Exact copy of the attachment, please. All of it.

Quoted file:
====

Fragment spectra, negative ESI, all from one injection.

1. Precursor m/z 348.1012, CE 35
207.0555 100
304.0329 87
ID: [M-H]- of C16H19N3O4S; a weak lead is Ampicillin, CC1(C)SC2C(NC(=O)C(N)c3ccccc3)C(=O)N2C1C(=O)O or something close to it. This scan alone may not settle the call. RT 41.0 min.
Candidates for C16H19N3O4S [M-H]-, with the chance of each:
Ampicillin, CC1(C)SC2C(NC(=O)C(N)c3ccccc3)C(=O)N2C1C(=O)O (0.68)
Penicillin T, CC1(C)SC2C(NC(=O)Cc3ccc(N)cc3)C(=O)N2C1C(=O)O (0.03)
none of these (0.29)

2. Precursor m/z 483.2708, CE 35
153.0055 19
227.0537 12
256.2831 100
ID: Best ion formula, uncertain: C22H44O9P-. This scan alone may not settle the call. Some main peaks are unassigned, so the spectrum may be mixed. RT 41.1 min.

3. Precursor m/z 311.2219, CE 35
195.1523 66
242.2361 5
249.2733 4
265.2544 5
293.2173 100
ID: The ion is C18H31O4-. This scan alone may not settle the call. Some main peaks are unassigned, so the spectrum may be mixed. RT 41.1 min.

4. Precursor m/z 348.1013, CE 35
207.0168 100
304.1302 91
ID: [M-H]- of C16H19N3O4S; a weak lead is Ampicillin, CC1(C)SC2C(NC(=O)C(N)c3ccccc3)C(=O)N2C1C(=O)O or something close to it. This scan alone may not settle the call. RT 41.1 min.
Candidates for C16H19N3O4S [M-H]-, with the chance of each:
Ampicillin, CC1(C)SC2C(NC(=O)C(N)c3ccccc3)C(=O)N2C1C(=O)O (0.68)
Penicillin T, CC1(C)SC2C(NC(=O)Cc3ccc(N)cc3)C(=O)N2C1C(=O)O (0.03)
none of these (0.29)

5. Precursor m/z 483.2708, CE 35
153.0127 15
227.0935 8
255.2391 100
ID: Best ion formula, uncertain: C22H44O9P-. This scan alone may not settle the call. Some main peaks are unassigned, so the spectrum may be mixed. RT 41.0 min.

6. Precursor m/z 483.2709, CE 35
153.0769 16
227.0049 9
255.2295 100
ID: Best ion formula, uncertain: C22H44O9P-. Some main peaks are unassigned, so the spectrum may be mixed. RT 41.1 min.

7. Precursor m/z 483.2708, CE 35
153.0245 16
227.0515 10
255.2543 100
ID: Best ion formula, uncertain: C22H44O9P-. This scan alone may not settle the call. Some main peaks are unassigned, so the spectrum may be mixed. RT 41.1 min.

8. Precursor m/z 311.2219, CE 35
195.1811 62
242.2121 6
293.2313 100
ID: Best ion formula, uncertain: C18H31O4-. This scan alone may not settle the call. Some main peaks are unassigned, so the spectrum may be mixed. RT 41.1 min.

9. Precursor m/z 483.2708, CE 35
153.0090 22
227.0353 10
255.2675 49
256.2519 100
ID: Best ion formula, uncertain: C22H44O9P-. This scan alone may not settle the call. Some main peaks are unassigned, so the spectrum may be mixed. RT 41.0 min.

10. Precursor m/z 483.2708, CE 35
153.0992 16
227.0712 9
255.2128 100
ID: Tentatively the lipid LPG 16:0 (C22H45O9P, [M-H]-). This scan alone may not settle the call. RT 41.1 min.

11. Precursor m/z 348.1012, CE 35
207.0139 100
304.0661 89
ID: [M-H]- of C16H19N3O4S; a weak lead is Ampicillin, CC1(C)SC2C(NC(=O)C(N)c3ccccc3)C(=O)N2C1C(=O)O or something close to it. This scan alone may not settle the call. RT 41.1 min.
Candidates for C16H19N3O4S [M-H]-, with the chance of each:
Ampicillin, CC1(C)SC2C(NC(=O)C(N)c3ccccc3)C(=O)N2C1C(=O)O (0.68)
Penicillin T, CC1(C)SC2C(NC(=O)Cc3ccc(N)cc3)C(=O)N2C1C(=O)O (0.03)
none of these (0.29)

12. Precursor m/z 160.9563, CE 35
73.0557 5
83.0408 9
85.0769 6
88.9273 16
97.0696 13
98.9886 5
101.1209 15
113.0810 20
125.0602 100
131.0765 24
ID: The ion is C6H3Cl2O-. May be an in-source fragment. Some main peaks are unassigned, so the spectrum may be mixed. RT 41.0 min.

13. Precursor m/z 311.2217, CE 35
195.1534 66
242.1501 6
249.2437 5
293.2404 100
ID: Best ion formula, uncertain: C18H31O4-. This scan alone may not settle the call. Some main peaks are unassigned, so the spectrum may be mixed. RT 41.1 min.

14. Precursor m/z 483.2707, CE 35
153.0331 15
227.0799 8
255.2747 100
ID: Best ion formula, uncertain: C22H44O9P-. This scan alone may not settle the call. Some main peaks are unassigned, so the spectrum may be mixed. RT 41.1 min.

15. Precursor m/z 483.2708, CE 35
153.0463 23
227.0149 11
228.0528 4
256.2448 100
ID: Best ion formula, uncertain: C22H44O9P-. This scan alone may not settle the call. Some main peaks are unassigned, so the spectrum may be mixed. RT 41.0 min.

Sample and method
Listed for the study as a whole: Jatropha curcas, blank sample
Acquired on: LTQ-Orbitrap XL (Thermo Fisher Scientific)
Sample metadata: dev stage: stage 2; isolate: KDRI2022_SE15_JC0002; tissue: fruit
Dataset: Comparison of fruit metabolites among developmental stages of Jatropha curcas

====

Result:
Fragment spectra, negative ESI, all from one injection.

1. Precursor m/z 348.1012, CE 35
207.0555 100
304.0329 87
ID: [M-H]- of C16H19N3O4S; a weak lead is Ampicillin, CC1(C)SC2C(NC(=O)C(N)c3ccccc3)C(=O)N2C1C(=O)O or something close to it. This scan alone may not settle the call. RT 41.0 min.
Candidates for C16H19N3O4S [M-H]-, with the chance of each:
Ampicillin, CC1(C)SC2C(NC(=O)C(N)c3ccccc3)C(=O)N2C1C(=O)O (0.68)
Penicillin T, CC1(C)SC2C(NC(=O)Cc3ccc(N)cc3)C(=O)N2C1C(=O)O (0.03)
none of these (0.29)

2. Precursor m/z 483.2708, CE 35
153.0055 19
227.0537 12
256.2831 100
ID: Best ion formula, uncertain: C22H44O9P-. This scan alone may not settle the call. Some main peaks are unassigned, so the spectrum may be mixed. RT 41.1 min.

3. Precursor m/z 311.2219, CE 35
195.1523 66
242.2361 5
249.2733 4
265.2544 5
293.2173 100
ID: The ion is C18H31O4-. This scan alone may not settle the call. Some main peaks are unassigned, so the spectrum may be mixed. RT 41.1 min.

4. Precursor m/z 348.1013, CE 35
207.0168 100
304.1302 91
ID: [M-H]- of C16H19N3O4S; a weak lead is Ampicillin, CC1(C)SC2C(NC(=O)C(N)c3ccccc3)C(=O)N2C1C(=O)O or something close to it. This scan alone may not settle the call. RT 41.1 min.
Candidates for C16H19N3O4S [M-H]-, with the chance of each:
Ampicillin, CC1(C)SC2C(NC(=O)C(N)c3ccccc3)C(=O)N2C1C(=O)O (0.68)
Penicillin T, CC1(C)SC2C(NC(=O)Cc3ccc(N)cc3)C(=O)N2C1C(=O)O (0.03)
none of these (0.29)

5. Precursor m/z 483.2708, CE 35
153.0127 15
227.0935 8
255.2391 100
ID: Best ion formula, uncertain: C22H44O9P-. This scan alone may not settle the call. Some main peaks are unassigned, so the spectrum may be mixed. RT 41.0 min.

6. Precursor m/z 483.2709, CE 35
153.0769 16
227.0049 9
255.2295 100
ID: Best ion formula, uncertain: C22H44O9P-. Some main peaks are unassigned, so the spectrum may be mixed. RT 41.1 min.

7. Precursor m/z 483.2708, CE 35
153.0245 16
227.0515 10
255.2543 100
ID: Best ion formula, uncertain: C22H44O9P-. This scan alone may not settle the call. Some main peaks are unassigned, so the spectrum may be mixed. RT 41.1 min.

8. Precursor m/z 311.2219, CE 35
195.1811 62
242.2121 6
293.2313 100
ID: Best ion formula, uncertain: C18H31O4-. This scan alone may not settle the call. Some main peaks are unassigned, so the spectrum may be mixed. RT 41.1 min.

9. Precursor m/z 483.2708, CE 35
153.0090 22
227.0353 10
255.2675 49
256.2519 100
ID: Best ion formula, uncertain: C22H44O9P-. This scan alone may not settle the call. Some main peaks are unassigned, so the spectrum may be mixed. RT 41.0 min.

10. Precursor m/z 483.2708, CE 35
153.0992 16
227.0712 9
255.2128 100
ID: Tentatively the lipid LPG 16:0 (C22H45O9P, [M-H]-). This scan alone may not settle the call. RT 41.1 min.

11. Precursor m/z 348.1012, CE 35
207.0139 100
304.0661 89
ID: [M-H]- of C16H19N3O4S; a weak lead is Ampicillin, CC1(C)SC2C(NC(=O)C(N)c3ccccc3)C(=O)N2C1C(=O)O or something close to it. This scan alone may not settle the call. RT 41.1 min.
Candidates for C16H19N3O4S [M-H]-, with the chance of each:
Ampicillin, CC1(C)SC2C(NC(=O)C(N)c3ccccc3)C(=O)N2C1C(=O)O (0.68)
Penicillin T, CC1(C)SC2C(NC(=O)Cc3ccc(N)cc3)C(=O)N2C1C(=O)O (0.03)
none of these (0.29)

12. Precursor m/z 160.9563, CE 35
73.0557 5
83.0408 9
85.0769 6
88.9273 16
97.0696 13
98.9886 5
101.1209 15
113.0810 20
125.0602 100
131.0765 24
ID: The ion is C6H3Cl2O-. May be an in-source fragment. Some main peaks are unassigned, so the spectrum may be mixed. RT 41.0 min.

13. Precursor m/z 311.2217, CE 35
195.1534 66
242.1501 6
249.2437 5
293.2404 100
ID: Best ion formula, uncertain: C18H31O4-. This scan alone may not settle the call. Some main peaks are unassigned, so the spectrum may be mixed. RT 41.1 min.

14. Precursor m/z 483.2707, CE 35
153.0331 15
227.0799 8
255.2747 100
ID: Best ion formula, uncertain: C22H44O9P-. This scan alone may not settle the call. Some main peaks are unassigned, so the spectrum may be mixed. RT 41.1 min.

15. Precursor m/z 483.2708, CE 35
153.0463 23
227.0149 11
228.0528 4
256.2448 100
ID: Best ion formula, uncertain: C22H44O9P-. This scan alone may not settle the call. Some main peaks are unassigned, so the spectrum may be mixed. RT 41.0 min.

Sample and method
Listed for the study as a whole: Jatropha curcas, blank sample
Acquired on: LTQ-Orbitrap XL (Thermo Fisher Scientific)
Sample metadata: dev stage: stage 2; isolate: KDRI2022_SE15_JC0002; tissue: fruit
Dataset: Comparison of fruit metabolites among developmental stages of Jatropha curcas